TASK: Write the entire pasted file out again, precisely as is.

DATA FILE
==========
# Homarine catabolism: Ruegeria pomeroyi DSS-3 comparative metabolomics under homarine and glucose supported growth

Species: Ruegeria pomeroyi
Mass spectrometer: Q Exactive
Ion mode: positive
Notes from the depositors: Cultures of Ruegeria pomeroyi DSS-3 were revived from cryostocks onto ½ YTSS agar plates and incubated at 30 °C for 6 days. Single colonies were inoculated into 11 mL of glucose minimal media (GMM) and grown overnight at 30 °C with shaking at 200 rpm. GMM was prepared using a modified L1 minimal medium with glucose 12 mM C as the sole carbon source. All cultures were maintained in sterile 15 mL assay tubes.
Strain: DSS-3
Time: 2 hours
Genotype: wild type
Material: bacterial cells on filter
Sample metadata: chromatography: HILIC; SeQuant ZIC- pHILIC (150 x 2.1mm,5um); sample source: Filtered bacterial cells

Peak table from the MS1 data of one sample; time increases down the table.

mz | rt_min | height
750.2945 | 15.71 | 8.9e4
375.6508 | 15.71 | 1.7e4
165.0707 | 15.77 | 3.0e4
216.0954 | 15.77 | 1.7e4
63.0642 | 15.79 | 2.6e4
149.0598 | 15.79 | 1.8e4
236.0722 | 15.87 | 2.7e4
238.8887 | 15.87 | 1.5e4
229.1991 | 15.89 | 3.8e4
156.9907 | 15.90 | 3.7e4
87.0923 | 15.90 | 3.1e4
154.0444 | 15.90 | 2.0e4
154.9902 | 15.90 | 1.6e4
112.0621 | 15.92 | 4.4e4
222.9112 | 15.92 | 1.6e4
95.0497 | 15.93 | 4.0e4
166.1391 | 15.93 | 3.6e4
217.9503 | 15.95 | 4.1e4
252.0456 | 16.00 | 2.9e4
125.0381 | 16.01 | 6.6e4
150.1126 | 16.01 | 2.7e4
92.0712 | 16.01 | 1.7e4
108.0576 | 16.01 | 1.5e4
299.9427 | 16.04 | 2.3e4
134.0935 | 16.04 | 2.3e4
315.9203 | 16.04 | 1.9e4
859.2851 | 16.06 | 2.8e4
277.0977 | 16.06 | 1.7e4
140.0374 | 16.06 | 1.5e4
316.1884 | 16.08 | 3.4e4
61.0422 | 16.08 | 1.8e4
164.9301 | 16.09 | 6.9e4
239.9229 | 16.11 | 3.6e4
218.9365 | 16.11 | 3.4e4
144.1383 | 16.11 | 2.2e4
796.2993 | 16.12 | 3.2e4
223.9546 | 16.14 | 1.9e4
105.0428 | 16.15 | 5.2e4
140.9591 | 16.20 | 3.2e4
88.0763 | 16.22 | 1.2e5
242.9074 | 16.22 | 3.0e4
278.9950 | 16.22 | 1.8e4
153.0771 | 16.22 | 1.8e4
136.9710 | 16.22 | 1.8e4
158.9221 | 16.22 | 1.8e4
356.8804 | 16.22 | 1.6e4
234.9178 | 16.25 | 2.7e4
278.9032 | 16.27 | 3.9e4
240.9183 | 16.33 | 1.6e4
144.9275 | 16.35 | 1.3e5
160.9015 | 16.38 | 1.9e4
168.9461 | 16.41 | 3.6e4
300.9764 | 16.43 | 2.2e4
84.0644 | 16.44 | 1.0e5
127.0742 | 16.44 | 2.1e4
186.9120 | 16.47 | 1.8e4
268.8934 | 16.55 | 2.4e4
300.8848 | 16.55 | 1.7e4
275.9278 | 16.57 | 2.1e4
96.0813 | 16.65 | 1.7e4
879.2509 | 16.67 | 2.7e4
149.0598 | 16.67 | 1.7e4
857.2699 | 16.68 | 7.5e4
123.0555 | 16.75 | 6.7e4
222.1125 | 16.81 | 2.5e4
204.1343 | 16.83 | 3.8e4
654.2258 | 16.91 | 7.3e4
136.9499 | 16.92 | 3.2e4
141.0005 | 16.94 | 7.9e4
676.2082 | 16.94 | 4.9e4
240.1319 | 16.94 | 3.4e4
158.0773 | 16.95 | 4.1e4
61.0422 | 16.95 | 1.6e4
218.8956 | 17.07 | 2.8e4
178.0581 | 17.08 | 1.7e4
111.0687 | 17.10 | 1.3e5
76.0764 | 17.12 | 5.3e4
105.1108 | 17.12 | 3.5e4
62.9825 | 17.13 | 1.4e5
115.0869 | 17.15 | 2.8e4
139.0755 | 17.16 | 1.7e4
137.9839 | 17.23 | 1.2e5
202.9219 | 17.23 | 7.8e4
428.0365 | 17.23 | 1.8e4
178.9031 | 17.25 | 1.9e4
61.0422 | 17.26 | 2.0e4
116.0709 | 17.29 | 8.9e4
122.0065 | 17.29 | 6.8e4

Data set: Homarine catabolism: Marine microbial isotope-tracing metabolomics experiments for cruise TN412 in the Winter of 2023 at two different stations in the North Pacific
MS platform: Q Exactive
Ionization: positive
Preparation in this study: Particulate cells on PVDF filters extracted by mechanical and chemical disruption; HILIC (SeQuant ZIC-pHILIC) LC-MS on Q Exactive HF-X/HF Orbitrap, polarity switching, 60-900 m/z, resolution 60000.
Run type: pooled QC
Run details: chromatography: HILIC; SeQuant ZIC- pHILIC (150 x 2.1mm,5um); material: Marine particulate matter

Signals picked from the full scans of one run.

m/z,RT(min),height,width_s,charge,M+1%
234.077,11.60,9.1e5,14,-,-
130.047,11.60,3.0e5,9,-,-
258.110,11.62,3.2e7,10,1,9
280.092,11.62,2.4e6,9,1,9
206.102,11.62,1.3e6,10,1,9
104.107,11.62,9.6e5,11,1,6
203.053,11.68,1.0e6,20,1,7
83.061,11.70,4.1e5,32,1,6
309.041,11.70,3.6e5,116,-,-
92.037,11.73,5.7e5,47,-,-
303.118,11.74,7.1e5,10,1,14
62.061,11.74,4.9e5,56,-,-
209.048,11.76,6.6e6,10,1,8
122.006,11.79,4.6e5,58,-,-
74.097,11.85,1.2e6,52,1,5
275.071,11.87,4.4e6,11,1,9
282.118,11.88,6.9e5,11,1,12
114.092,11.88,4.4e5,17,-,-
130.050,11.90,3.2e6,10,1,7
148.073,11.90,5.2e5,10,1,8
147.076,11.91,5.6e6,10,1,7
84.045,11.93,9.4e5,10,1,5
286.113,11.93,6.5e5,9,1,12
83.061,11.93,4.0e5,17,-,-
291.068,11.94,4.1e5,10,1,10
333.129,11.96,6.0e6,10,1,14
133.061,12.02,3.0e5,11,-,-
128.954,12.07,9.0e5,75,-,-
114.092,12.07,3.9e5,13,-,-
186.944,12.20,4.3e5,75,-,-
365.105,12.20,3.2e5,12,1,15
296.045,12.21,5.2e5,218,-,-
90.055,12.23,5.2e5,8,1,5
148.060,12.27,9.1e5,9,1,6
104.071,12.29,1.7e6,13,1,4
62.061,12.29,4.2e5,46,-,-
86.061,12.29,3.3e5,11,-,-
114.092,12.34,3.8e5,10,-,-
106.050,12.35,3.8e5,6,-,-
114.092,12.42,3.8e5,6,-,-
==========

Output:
# Homarine catabolism: Ruegeria pomeroyi DSS-3 comparative metabolomics under homarine and glucose supported growth

Species: Ruegeria pomeroyi
Mass spectrometer: Q Exactive
Ion mode: positive
Notes from the depositors: Cultures of Ruegeria pomeroyi DSS-3 were revived from cryostocks onto ½ YTSS agar plates and incubated at 30 °C for 6 days. Single colonies were inoculated into 11 mL of glucose minimal media (GMM) and grown overnight at 30 °C with shaking at 200 rpm. GMM was prepared using a modified L1 minimal medium with glucose 12 mM C as the sole carbon source. All cultures were maintained in sterile 15 mL assay tubes.
Strain: DSS-3
Time: 2 hours
Genotype: wild type
Material: bacterial cells on filter
Sample metadata: chromatography: HILIC; SeQuant ZIC- pHILIC (150 x 2.1mm,5um); sample source: Filtered bacterial cells

Peak table from the MS1 data of one sample; time increases down the table.

mz | rt_min | height
750.2945 | 15.71 | 8.9e4
375.6508 | 15.71 | 1.7e4
165.0707 | 15.77 | 3.0e4
216.0954 | 15.77 | 1.7e4
63.0642 | 15.79 | 2.6e4
149.0598 | 15.79 | 1.8e4
236.0722 | 15.87 | 2.7e4
238.8887 | 15.87 | 1.5e4
229.1991 | 15.89 | 3.8e4
156.9907 | 15.90 | 3.7e4
87.0923 | 15.90 | 3.1e4
154.0444 | 15.90 | 2.0e4
154.9902 | 15.90 | 1.6e4
112.0621 | 15.92 | 4.4e4
222.9112 | 15.92 | 1.6e4
95.0497 | 15.93 | 4.0e4
166.1391 | 15.93 | 3.6e4
217.9503 | 15.95 | 4.1e4
252.0456 | 16.00 | 2.9e4
125.0381 | 16.01 | 6.6e4
150.1126 | 16.01 | 2.7e4
92.0712 | 16.01 | 1.7e4
108.0576 | 16.01 | 1.5e4
299.9427 | 16.04 | 2.3e4
134.0935 | 16.04 | 2.3e4
315.9203 | 16.04 | 1.9e4
859.2851 | 16.06 | 2.8e4
277.0977 | 16.06 | 1.7e4
140.0374 | 16.06 | 1.5e4
316.1884 | 16.08 | 3.4e4
61.0422 | 16.08 | 1.8e4
164.9301 | 16.09 | 6.9e4
239.9229 | 16.11 | 3.6e4
218.9365 | 16.11 | 3.4e4
144.1383 | 16.11 | 2.2e4
796.2993 | 16.12 | 3.2e4
223.9546 | 16.14 | 1.9e4
105.0428 | 16.15 | 5.2e4
140.9591 | 16.20 | 3.2e4
88.0763 | 16.22 | 1.2e5
242.9074 | 16.22 | 3.0e4
278.9950 | 16.22 | 1.8e4
153.0771 | 16.22 | 1.8e4
136.9710 | 16.22 | 1.8e4
158.9221 | 16.22 | 1.8e4
356.8804 | 16.22 | 1.6e4
234.9178 | 16.25 | 2.7e4
278.9032 | 16.27 | 3.9e4
240.9183 | 16.33 | 1.6e4
144.9275 | 16.35 | 1.3e5
160.9015 | 16.38 | 1.9e4
168.9461 | 16.41 | 3.6e4
300.9764 | 16.43 | 2.2e4
84.0644 | 16.44 | 1.0e5
127.0742 | 16.44 | 2.1e4
186.9120 | 16.47 | 1.8e4
268.8934 | 16.55 | 2.4e4
300.8848 | 16.55 | 1.7e4
275.9278 | 16.57 | 2.1e4
96.0813 | 16.65 | 1.7e4
879.2509 | 16.67 | 2.7e4
149.0598 | 16.67 | 1.7e4
857.2699 | 16.68 | 7.5e4
123.0555 | 16.75 | 6.7e4
222.1125 | 16.81 | 2.5e4
204.1343 | 16.83 | 3.8e4
654.2258 | 16.91 | 7.3e4
136.9499 | 16.92 | 3.2e4
141.0005 | 16.94 | 7.9e4
676.2082 | 16.94 | 4.9e4
240.1319 | 16.94 | 3.4e4
158.0773 | 16.95 | 4.1e4
61.0422 | 16.95 | 1.6e4
218.8956 | 17.07 | 2.8e4
178.0581 | 17.08 | 1.7e4
111.0687 | 17.10 | 1.3e5
76.0764 | 17.12 | 5.3e4
105.1108 | 17.12 | 3.5e4
62.9825 | 17.13 | 1.4e5
115.0869 | 17.15 | 2.8e4
139.0755 | 17.16 | 1.7e4
137.9839 | 17.23 | 1.2e5
202.9219 | 17.23 | 7.8e4
428.0365 | 17.23 | 1.8e4
178.9031 | 17.25 | 1.9e4
61.0422 | 17.26 | 2.0e4
116.0709 | 17.29 | 8.9e4
122.0065 | 17.29 | 6.8e4

Data set: Homarine catabolism: Marine microbial isotope-tracing metabolomics experiments for cruise TN412 in the Winter of 2023 at two different stations in the North Pacific
MS platform: Q Exactive
Ionization: positive
Preparation in this study: Particulate cells on PVDF filters extracted by mechanical and chemical disruption; HILIC (SeQuant ZIC-pHILIC) LC-MS on Q Exactive HF-X/HF Orbitrap, polarity switching, 60-900 m/z, resolution 60000.
Run type: pooled QC
Run details: chromatography: HILIC; SeQuant ZIC- pHILIC (150 x 2.1mm,5um); material: Marine particulate matter

Signals picked from the full scans of one run.

m/z,RT(min),height,width_s,charge,M+1%
234.077,11.60,9.1e5,14,-,-
130.047,11.60,3.0e5,9,-,-
258.110,11.62,3.2e7,10,1,9
280.092,11.62,2.4e6,9,1,9
206.102,11.62,1.3e6,10,1,9
104.107,11.62,9.6e5,11,1,6
203.053,11.68,1.0e6,20,1,7
83.061,11.70,4.1e5,32,1,6
309.041,11.70,3.6e5,116,-,-
92.037,11.73,5.7e5,47,-,-
303.118,11.74,7.1e5,10,1,14
62.061,11.74,4.9e5,56,-,-
209.048,11.76,6.6e6,10,1,8
122.006,11.79,4.6e5,58,-,-
74.097,11.85,1.2e6,52,1,5
275.071,11.87,4.4e6,11,1,9
282.118,11.88,6.9e5,11,1,12
114.092,11.88,4.4e5,17,-,-
130.050,11.90,3.2e6,10,1,7
148.073,11.90,5.2e5,10,1,8
147.076,11.91,5.6e6,10,1,7
84.045,11.93,9.4e5,10,1,5
286.113,11.93,6.5e5,9,1,12
83.061,11.93,4.0e5,17,-,-
291.068,11.94,4.1e5,10,1,10
333.129,11.96,6.0e6,10,1,14
133.061,12.02,3.0e5,11,-,-
128.954,12.07,9.0e5,75,-,-
114.092,12.07,3.9e5,13,-,-
186.944,12.20,4.3e5,75,-,-
365.105,12.20,3.2e5,12,1,15
296.045,12.21,5.2e5,218,-,-
90.055,12.23,5.2e5,8,1,5
148.060,12.27,9.1e5,9,1,6
104.071,12.29,1.7e6,13,1,4
62.061,12.29,4.2e5,46,-,-
86.061,12.29,3.3e5,11,-,-
114.092,12.34,3.8e5,10,-,-
106.050,12.35,3.8e5,6,-,-
114.092,12.42,3.8e5,6,-,-